Research, Development, and Dissemination of Best Practices: There is a continuing need to expand the science base of prevention, with particular emphasis on translation into practice and data to do appropriate program evaluation. In a strengthened, transformed public health system, state and local health departments will routinely be able to collect and assess sufficient data to evaluate programs as they are implemented. It also requires ramping up the capacity of the task forces on community and clinical prevention, creating the research and technical support for innovation in community prevention, and establishing the newly authorized program in public health services and systems research, with a particular emphasis on data collection and analysis.

Strong partnership and collaboration among local and state health departments and federal agencies will be essential to target new capacity-building funds in a manner that maximizes their impact in transforming the nation’s public health system.

Even with accreditation, more will need to be done at the national level to build a public health workforce able to serve in health departments at varying stages of building such capacity. A number of programs targeting all levels of education and training, are authorized in the legislation that would enhance capacity at the state and local level and could be funded at least in part through this Fund.

Finally, investments should be significant in size so that we can make a significant difference. Spreading these funds among too many programs will dilute the investment and reduce the likelihood we will see real change.

We thank you for your leadership in a hard-fought battle to bring health reform to America. The President’s signature, however, was only one step in an ongoing fight to help Americans lead healthier lives. We look forward to working with you to ensure the objectives of this law are achieved.

Sincerely,
Alliance to Make US Healthiest
All Saints Home Care And Referral Services (CA)
America Walks
American Academy of Physician Assistants
American Association for Health Education
American Association of Colleges of Osteopathic Medicine
American Association of Colleges of Pharmacy
American College of Clinical Pharmacy
American College of Occupational and Environmental Medicine
American College of Prevention Medicine
American Federation of State, County and Municipal Employees
American Heart Association
American Medical Student Association
American Nurses Association
American Osteopathic Association
American Psychological Association
American Public Health Association
American School Health Association
Arthritis Foundation
Asian Pacific Islander Caucus for Public Health
Association for Professionals in Infection Control and Epidemiology
Association of Academic Health Centers
Association of Asian Pacific Community Health Organizations
Association of Maternal & Child Health Programs
Association of Public Health Laboratories
Association of State and Territorial Directors of Nursing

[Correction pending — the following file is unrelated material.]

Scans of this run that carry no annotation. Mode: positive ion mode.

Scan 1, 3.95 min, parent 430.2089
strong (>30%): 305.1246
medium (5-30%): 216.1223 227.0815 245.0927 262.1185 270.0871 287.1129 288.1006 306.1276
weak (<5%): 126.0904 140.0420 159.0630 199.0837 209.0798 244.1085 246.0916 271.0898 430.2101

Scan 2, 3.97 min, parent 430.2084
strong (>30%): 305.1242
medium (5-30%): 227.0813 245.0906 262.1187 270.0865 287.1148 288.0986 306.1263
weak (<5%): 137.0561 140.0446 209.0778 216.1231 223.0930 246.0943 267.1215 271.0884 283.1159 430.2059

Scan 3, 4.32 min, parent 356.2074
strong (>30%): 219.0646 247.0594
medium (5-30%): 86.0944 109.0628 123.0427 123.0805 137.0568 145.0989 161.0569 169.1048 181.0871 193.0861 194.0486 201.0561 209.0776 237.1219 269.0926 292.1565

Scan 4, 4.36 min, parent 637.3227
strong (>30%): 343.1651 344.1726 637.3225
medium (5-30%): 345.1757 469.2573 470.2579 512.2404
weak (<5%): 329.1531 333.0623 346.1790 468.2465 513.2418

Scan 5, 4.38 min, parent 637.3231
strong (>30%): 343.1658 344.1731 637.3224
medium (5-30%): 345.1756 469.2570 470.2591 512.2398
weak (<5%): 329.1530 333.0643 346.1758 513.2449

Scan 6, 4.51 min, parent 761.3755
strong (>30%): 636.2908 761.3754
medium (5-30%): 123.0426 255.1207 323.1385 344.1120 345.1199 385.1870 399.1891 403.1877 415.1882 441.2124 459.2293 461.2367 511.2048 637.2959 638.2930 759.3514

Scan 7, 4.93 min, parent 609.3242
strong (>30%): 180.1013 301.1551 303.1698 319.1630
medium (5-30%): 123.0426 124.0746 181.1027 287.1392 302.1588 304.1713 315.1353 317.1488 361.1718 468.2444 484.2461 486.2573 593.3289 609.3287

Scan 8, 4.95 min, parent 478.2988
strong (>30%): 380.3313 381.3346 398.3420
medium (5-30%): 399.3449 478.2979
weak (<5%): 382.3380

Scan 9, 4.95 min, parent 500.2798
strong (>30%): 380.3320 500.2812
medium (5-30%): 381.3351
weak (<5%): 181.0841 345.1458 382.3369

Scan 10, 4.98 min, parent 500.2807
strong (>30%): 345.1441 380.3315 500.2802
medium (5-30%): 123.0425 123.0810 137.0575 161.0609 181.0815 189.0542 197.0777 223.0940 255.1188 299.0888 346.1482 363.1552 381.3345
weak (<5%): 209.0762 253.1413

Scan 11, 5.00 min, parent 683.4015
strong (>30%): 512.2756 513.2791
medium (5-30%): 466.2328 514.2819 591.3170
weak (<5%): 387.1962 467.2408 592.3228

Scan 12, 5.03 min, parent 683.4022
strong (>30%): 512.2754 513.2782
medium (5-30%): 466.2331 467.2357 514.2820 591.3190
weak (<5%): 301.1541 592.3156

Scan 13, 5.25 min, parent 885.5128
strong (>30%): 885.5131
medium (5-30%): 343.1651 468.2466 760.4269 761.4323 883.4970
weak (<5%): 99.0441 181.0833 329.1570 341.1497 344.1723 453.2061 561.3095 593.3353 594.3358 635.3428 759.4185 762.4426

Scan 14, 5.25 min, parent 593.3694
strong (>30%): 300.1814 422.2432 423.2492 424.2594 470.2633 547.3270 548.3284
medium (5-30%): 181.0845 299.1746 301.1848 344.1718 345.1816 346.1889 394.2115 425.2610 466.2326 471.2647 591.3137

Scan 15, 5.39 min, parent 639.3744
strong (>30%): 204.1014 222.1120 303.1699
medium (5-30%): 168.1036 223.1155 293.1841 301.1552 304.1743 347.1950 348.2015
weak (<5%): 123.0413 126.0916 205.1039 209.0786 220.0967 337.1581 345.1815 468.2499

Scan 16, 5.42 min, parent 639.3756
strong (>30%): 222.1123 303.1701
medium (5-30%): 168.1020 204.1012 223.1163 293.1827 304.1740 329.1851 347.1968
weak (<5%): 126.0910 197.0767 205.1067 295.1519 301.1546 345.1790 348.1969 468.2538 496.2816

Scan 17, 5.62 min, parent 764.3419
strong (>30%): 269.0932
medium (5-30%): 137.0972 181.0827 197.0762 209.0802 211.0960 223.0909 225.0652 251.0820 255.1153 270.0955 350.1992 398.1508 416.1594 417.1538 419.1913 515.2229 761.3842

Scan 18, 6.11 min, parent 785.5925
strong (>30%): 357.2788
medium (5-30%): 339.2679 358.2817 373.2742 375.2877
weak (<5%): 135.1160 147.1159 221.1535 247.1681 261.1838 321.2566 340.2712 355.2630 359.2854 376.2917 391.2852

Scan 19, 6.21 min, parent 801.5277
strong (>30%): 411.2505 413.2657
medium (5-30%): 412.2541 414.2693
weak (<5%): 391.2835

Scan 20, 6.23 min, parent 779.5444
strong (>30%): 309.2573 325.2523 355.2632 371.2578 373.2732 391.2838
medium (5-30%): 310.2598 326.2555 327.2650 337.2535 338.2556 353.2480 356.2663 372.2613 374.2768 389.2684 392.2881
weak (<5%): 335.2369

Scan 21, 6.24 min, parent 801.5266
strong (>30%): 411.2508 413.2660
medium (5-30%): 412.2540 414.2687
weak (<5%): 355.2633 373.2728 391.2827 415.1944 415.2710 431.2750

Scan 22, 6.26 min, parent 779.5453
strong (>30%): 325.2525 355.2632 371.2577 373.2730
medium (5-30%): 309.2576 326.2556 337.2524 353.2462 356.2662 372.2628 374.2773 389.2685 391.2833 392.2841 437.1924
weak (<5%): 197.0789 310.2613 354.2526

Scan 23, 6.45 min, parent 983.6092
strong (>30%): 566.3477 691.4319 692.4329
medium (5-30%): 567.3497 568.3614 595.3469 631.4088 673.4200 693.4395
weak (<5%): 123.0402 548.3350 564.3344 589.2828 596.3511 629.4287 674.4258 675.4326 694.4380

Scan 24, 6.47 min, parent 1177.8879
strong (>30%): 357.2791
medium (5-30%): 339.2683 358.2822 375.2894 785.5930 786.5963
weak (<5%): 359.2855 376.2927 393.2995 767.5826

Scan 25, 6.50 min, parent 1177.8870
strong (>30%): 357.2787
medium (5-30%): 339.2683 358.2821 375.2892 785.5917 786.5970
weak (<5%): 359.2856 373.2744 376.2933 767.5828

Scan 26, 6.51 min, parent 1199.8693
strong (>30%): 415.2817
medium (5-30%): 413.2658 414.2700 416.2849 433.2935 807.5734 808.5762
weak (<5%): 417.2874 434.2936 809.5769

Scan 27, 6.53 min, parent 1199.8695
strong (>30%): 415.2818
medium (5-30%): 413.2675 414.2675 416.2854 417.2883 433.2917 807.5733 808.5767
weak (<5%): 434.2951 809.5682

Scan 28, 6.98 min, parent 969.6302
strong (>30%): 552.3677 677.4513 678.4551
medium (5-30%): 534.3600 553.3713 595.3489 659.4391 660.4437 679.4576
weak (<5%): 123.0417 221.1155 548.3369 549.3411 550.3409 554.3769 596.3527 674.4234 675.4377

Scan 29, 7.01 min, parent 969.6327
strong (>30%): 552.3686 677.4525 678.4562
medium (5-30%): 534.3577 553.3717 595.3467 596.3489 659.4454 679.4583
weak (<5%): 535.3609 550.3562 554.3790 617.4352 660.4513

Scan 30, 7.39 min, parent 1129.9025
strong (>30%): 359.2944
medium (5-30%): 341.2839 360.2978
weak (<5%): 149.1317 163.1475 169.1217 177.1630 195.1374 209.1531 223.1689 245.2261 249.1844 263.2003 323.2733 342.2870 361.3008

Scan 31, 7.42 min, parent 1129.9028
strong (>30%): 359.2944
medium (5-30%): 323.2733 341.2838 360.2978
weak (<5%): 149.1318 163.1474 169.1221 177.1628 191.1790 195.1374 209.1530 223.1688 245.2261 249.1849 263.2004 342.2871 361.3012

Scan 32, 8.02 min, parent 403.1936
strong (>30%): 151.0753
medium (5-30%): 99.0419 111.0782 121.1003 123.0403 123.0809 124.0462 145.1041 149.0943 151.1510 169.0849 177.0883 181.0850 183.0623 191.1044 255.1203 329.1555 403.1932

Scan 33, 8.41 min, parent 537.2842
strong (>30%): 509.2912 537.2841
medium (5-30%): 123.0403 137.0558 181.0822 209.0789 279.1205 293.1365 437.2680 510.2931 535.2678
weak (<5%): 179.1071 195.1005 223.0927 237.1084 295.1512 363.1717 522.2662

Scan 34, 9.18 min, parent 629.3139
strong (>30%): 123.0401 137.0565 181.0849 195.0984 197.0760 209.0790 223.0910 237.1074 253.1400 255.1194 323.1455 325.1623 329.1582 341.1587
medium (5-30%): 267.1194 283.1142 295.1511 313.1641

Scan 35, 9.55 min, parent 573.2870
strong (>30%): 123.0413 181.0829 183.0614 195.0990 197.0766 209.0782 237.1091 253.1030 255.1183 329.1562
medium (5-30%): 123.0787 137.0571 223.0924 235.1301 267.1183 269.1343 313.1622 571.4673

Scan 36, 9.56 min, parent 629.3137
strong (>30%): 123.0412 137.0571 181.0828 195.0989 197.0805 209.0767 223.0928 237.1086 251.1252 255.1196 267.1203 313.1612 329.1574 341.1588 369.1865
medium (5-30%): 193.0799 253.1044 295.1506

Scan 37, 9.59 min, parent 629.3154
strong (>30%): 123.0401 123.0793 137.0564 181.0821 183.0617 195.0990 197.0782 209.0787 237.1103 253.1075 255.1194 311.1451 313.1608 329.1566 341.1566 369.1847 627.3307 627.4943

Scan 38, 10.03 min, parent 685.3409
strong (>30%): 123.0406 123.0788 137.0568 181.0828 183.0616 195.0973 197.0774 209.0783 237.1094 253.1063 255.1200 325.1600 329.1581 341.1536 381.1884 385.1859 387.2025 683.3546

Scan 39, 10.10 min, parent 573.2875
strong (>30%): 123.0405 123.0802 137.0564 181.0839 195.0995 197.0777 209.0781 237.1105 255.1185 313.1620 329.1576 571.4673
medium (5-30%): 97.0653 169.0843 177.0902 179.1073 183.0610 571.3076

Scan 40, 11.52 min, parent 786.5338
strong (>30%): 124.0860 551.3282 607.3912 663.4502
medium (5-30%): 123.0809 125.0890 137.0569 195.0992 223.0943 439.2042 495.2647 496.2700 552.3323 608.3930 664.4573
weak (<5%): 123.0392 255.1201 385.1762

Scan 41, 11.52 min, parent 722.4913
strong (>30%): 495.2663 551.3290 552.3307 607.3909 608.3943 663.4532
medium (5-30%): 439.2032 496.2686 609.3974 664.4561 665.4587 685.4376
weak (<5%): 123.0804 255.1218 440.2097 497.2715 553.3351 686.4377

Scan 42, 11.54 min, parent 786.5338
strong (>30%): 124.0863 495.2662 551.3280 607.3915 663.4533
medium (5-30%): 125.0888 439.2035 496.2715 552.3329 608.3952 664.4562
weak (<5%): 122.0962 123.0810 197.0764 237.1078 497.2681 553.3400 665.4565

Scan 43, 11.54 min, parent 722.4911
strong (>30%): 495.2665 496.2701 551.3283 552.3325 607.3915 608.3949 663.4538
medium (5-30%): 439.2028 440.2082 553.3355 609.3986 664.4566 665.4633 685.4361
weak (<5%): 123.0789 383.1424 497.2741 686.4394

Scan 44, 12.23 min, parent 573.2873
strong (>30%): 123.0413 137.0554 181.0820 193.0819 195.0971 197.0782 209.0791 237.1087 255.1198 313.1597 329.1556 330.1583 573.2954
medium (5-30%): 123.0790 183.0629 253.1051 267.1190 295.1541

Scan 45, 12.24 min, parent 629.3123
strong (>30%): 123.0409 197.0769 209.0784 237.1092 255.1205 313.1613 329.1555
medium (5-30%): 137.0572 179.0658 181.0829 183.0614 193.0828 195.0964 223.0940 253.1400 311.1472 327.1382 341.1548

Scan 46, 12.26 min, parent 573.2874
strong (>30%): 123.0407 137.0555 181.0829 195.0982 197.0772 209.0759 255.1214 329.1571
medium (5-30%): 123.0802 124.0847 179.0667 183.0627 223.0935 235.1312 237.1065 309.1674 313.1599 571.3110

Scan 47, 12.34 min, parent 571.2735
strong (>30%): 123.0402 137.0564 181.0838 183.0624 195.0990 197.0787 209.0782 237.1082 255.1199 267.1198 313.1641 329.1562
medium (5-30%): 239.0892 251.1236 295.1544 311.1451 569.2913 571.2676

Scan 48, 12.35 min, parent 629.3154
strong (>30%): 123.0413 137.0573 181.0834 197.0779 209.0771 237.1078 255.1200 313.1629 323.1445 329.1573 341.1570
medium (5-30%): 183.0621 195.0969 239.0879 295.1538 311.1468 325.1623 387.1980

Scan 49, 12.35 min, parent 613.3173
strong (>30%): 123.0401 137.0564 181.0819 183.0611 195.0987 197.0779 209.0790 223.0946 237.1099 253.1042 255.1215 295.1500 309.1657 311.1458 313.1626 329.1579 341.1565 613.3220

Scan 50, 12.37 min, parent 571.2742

Association of State and Territorial Health Officials
Association of University Centers on Disabilities
Bay County Health Department of Bay City, MI
Beach Cities Health District (L.A. County, CA)
Campaign for Public Health
Children's Hospital and Research Center Oakland
Coalition for Health Services Research
Coalition of National Health Education Organizations
Coastal Health District, Georgia
CommonHealth ACTION
Community Action Partnership
Community Health Councils
Community Health Partnership: Oregon’s Public Health Institute
Council of State and Territorial Epidemiologists
Defeat Diabetes Foundation
Faces and Voices of Recovery
Family Voices
Hawai‘i Public Health Association
Hepatitis C Association
Hepatitis Foundation International
HIV Medicine Association
Home Safety Council
Ingham County Health Department, Lansing, Michigan
Infectious Diseases Society of America
Khmer Health Advocates, Inc
Michigan Association for Local Public Health
Monroe County Public Health Department (MI)
National Association for Public Health Statistics and Information Systems
National Association for Sport and Physical Education
National Association of Counties
National Association of County and City Health Officials
National Coalition for LGBT Health
National Coalition for Promoting Physical Activity
National Forum for Heart Disease and Stroke Prevention
National Health Council
National Health Equity Coalition
National Initiative for Children’s Healthcare Quality
National Network of Public Health Institutes
National Nursing Centers Consortium
National Psoriasis Foundation
National REACH Coalition
National Recreation and Park Association
National Viral Hepatitis Roundtable
Native Hawaiian and Pacific Islander Alliance
Nemours
North American Quitline Consortium
Partners for a Healthy Nevada
Planned Parenthood Federation of America
Prevention Institute
Public Health Foundation
Public Health Institute
Public Health-Seattle & King County
Public Health Solutions
REACH U.S. Charleston and Georgetown Diabetes Coalition
REACH U.S. Southeastern African American CEED for Diabetes
Research!America
Safe States Alliance
Samuels & Associates
Society for Adolescent Health and Medicine
Society for Public Health Education
Strategic Health Policy International, Inc
The New York Academy of Medicine
The Youth Becoming Healthy Project, Inc.
Trust for America’s Health
WalkSanDiego
YMCA of the USA